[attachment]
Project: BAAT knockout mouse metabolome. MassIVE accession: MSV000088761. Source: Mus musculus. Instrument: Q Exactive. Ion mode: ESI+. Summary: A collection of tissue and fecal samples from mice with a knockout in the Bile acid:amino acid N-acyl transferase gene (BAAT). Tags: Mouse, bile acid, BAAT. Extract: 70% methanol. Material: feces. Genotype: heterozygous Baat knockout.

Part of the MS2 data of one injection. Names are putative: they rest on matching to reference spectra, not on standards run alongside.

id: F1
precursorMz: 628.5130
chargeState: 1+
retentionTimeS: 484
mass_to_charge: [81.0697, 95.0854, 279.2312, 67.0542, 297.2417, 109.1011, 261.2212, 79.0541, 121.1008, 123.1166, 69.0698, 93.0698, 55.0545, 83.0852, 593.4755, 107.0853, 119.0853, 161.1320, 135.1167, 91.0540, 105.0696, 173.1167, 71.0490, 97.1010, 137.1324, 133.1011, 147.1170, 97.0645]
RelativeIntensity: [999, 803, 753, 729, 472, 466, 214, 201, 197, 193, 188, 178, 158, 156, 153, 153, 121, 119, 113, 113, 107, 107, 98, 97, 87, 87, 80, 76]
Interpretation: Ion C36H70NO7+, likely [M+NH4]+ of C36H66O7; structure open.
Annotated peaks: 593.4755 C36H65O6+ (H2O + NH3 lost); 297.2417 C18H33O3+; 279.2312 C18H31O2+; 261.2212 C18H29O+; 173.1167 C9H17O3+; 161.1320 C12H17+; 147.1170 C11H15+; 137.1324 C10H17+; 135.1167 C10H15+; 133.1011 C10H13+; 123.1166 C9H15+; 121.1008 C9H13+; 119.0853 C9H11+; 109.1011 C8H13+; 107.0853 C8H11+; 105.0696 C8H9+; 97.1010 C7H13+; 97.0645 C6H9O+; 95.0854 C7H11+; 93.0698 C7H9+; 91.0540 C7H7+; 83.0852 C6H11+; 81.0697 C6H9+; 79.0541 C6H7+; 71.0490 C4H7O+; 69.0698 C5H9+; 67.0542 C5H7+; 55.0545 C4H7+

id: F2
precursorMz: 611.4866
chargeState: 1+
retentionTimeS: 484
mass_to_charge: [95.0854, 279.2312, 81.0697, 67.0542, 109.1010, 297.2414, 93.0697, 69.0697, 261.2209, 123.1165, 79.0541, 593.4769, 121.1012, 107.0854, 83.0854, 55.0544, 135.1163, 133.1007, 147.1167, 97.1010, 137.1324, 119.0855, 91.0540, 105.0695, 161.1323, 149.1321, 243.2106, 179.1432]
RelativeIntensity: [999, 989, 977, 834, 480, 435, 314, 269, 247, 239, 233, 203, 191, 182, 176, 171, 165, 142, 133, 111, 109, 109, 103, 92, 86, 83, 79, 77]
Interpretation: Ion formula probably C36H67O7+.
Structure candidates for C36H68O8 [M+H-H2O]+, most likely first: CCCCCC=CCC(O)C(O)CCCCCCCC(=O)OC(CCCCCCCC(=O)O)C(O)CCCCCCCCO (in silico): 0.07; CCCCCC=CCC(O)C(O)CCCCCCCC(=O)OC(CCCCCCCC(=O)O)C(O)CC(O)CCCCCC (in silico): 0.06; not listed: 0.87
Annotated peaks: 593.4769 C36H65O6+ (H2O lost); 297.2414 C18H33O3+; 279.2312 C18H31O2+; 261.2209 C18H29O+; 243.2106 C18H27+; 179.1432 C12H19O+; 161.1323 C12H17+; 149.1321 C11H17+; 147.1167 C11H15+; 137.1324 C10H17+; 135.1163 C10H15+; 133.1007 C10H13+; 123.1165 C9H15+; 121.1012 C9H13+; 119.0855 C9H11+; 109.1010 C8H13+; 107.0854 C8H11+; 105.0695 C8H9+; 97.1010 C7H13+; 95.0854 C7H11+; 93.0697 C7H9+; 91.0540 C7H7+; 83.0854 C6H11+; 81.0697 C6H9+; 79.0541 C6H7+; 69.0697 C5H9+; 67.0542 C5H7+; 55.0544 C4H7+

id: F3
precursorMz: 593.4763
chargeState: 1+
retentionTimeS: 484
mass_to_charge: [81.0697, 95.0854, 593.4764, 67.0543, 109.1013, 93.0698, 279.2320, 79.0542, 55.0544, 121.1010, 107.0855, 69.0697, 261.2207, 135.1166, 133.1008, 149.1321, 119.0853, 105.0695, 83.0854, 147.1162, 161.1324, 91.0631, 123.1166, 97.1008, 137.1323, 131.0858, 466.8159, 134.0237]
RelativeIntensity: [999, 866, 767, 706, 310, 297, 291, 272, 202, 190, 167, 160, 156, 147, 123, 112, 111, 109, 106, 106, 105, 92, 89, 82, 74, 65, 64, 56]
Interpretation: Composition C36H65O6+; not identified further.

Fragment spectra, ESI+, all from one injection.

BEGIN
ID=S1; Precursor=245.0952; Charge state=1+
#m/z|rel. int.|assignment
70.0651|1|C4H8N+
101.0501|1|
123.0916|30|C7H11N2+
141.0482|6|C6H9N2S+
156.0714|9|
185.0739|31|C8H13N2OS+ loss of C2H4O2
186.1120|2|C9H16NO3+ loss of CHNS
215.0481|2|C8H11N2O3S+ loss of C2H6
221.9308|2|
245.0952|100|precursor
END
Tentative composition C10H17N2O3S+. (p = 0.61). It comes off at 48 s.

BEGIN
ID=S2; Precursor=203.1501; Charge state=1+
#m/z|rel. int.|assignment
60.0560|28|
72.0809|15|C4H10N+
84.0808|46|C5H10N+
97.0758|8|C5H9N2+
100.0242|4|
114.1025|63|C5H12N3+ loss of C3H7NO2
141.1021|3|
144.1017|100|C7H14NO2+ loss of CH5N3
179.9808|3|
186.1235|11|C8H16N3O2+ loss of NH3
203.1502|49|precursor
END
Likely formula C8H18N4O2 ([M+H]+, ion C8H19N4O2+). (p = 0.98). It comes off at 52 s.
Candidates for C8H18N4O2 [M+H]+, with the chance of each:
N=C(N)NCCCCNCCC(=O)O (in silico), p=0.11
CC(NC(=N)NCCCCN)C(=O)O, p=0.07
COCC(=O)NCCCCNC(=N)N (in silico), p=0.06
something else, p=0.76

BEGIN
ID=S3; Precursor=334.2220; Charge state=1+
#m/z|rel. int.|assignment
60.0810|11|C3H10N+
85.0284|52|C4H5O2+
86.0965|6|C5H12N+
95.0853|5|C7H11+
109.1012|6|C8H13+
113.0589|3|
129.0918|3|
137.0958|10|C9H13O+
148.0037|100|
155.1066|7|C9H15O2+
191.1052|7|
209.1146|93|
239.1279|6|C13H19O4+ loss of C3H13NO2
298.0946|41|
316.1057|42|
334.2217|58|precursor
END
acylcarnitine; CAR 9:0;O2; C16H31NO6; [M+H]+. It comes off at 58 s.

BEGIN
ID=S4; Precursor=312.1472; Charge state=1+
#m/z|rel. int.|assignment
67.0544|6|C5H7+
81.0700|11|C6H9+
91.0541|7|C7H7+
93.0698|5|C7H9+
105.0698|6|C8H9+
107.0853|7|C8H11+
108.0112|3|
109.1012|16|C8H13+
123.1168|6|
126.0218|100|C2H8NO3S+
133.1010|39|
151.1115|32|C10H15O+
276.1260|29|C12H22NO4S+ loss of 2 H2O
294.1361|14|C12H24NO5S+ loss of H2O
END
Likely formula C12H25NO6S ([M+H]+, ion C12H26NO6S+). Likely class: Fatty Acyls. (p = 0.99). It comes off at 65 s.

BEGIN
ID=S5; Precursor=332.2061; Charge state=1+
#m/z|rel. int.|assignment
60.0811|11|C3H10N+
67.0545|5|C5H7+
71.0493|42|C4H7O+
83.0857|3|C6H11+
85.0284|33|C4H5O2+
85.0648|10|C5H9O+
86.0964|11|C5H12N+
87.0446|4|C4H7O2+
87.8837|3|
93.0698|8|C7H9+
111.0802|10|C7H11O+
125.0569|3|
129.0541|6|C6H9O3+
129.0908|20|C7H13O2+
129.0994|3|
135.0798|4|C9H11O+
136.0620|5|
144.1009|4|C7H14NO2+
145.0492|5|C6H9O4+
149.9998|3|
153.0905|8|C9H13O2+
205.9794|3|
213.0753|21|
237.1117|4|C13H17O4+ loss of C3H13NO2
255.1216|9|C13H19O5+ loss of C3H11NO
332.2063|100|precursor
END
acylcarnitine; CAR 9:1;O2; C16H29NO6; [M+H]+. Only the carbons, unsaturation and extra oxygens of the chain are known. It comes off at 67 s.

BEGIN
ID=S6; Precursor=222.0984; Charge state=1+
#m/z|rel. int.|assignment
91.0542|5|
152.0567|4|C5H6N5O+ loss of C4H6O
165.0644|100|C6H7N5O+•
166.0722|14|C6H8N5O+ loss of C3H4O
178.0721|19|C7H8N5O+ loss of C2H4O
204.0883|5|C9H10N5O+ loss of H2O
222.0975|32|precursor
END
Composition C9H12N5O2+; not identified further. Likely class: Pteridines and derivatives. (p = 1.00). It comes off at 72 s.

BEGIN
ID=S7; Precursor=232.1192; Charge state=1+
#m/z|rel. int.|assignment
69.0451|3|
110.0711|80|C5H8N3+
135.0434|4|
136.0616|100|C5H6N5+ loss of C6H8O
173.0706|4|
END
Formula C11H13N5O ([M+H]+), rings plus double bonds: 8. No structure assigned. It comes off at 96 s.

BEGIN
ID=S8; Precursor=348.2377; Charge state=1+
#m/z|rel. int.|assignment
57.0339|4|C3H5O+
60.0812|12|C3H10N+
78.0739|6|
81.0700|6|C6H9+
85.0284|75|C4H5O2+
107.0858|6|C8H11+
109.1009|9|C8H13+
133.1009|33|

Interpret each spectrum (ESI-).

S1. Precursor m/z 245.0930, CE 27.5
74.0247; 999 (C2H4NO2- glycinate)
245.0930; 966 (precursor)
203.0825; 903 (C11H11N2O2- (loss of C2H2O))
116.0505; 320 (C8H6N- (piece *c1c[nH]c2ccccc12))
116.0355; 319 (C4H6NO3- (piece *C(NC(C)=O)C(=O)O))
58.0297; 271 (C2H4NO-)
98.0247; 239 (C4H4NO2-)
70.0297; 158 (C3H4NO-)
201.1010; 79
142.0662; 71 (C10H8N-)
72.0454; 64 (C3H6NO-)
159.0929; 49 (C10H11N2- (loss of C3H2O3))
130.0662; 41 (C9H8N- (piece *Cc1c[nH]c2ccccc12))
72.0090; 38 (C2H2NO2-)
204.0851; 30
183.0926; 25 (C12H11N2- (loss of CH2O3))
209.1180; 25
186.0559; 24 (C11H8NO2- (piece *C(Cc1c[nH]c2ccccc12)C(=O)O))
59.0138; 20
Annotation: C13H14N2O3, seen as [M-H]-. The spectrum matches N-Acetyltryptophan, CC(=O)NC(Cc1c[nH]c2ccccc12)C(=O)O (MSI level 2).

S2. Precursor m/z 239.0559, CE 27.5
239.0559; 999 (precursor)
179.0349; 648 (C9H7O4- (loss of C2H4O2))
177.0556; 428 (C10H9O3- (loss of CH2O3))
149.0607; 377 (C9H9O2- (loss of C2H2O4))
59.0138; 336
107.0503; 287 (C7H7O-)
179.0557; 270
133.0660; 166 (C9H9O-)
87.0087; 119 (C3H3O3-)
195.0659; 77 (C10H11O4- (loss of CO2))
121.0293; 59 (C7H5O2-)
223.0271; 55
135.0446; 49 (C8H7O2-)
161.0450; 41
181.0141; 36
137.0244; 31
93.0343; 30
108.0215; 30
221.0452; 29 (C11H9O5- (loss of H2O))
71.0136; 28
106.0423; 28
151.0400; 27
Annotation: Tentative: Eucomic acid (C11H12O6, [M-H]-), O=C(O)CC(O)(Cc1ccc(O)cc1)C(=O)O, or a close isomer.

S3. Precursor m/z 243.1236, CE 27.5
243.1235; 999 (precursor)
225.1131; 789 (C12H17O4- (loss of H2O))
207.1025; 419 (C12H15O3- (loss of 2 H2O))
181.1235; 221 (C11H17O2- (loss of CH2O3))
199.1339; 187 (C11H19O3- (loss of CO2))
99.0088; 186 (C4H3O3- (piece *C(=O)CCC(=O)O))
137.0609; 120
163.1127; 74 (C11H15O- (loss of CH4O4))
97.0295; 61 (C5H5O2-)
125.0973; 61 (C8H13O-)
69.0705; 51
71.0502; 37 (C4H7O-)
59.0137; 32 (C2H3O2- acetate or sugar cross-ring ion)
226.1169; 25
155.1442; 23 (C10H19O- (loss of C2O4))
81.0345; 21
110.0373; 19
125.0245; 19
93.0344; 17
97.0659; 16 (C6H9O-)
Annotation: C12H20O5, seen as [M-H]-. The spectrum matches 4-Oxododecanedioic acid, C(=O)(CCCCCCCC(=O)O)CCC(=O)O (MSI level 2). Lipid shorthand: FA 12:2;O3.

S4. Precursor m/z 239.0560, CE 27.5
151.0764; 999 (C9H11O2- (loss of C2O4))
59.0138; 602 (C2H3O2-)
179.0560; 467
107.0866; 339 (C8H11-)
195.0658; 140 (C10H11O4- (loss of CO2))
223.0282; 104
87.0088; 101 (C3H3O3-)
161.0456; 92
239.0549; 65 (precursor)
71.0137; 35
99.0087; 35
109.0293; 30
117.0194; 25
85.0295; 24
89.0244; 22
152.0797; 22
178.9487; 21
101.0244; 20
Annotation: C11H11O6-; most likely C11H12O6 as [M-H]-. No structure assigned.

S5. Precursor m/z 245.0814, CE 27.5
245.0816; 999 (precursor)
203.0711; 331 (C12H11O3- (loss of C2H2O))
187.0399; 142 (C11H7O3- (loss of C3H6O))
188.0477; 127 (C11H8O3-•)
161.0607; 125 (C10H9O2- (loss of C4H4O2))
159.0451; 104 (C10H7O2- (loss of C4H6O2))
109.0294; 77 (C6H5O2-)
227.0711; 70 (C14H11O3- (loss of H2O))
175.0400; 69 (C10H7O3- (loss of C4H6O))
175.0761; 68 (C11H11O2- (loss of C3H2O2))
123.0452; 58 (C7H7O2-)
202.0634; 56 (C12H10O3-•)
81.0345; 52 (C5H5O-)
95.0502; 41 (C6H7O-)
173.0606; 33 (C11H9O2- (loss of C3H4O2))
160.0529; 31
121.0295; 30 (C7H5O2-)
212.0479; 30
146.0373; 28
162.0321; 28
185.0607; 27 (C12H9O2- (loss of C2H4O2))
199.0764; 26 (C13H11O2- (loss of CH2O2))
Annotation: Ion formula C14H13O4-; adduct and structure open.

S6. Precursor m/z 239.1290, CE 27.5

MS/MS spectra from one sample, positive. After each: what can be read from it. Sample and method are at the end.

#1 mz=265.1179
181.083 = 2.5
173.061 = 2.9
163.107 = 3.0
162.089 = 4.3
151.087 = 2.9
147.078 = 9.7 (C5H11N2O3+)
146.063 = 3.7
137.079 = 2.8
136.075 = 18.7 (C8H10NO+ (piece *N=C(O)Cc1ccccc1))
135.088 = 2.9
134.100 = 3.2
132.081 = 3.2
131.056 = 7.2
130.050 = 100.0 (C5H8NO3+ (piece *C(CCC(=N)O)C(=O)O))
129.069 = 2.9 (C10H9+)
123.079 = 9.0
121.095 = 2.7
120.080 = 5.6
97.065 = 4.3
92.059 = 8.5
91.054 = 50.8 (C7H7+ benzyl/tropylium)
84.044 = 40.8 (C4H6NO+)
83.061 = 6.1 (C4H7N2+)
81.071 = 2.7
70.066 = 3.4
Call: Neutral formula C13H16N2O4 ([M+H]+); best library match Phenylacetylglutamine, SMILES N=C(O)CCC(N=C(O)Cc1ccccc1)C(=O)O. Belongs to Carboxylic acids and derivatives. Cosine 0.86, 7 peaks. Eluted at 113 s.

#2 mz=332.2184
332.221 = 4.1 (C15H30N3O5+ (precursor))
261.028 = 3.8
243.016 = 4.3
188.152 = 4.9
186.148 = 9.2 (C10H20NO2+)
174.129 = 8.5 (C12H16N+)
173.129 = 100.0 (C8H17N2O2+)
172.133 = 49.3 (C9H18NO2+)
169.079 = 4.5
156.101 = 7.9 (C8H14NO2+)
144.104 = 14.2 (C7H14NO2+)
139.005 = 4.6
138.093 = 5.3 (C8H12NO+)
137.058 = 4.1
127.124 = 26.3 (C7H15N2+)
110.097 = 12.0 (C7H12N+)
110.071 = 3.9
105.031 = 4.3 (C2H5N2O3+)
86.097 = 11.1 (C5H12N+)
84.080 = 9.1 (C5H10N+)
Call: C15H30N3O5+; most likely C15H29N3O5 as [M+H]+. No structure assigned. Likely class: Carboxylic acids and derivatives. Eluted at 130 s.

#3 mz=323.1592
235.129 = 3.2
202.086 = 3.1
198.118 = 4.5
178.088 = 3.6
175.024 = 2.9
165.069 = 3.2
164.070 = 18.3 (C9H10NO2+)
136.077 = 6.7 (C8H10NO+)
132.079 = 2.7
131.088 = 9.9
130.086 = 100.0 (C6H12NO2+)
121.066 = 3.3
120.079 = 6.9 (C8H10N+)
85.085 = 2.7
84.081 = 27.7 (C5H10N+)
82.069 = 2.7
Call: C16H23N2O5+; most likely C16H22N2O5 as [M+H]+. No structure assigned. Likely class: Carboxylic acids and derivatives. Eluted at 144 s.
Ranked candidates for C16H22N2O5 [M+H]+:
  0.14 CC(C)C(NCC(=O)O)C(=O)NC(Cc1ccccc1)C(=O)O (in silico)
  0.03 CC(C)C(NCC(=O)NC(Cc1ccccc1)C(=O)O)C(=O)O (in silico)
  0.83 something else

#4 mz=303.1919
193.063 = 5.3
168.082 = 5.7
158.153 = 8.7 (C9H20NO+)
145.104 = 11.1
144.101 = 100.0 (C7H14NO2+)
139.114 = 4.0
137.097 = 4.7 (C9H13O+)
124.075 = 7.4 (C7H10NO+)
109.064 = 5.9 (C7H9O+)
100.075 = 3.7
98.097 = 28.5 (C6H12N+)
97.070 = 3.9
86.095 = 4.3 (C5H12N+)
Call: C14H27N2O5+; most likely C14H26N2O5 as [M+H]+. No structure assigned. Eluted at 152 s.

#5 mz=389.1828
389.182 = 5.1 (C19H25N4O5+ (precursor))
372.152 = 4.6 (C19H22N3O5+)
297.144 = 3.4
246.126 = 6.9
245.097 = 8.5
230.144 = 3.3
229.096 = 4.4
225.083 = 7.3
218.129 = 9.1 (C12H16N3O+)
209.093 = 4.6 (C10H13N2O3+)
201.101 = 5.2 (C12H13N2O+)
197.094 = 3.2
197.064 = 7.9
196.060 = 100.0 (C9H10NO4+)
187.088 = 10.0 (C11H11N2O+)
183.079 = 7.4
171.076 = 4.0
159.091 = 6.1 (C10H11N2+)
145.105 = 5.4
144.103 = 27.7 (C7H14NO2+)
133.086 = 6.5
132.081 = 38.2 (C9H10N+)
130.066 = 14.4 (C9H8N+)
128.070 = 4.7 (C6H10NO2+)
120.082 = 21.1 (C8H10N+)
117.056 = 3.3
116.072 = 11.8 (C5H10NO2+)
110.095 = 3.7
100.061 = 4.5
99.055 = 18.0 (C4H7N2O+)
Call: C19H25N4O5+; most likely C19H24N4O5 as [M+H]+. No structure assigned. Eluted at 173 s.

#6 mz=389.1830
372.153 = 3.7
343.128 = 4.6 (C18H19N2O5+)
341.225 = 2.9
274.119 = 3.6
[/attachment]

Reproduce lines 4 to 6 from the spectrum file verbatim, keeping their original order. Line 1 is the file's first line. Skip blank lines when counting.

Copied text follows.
precursorMz: 628.5130
chargeState: 1+
retentionTimeS: 484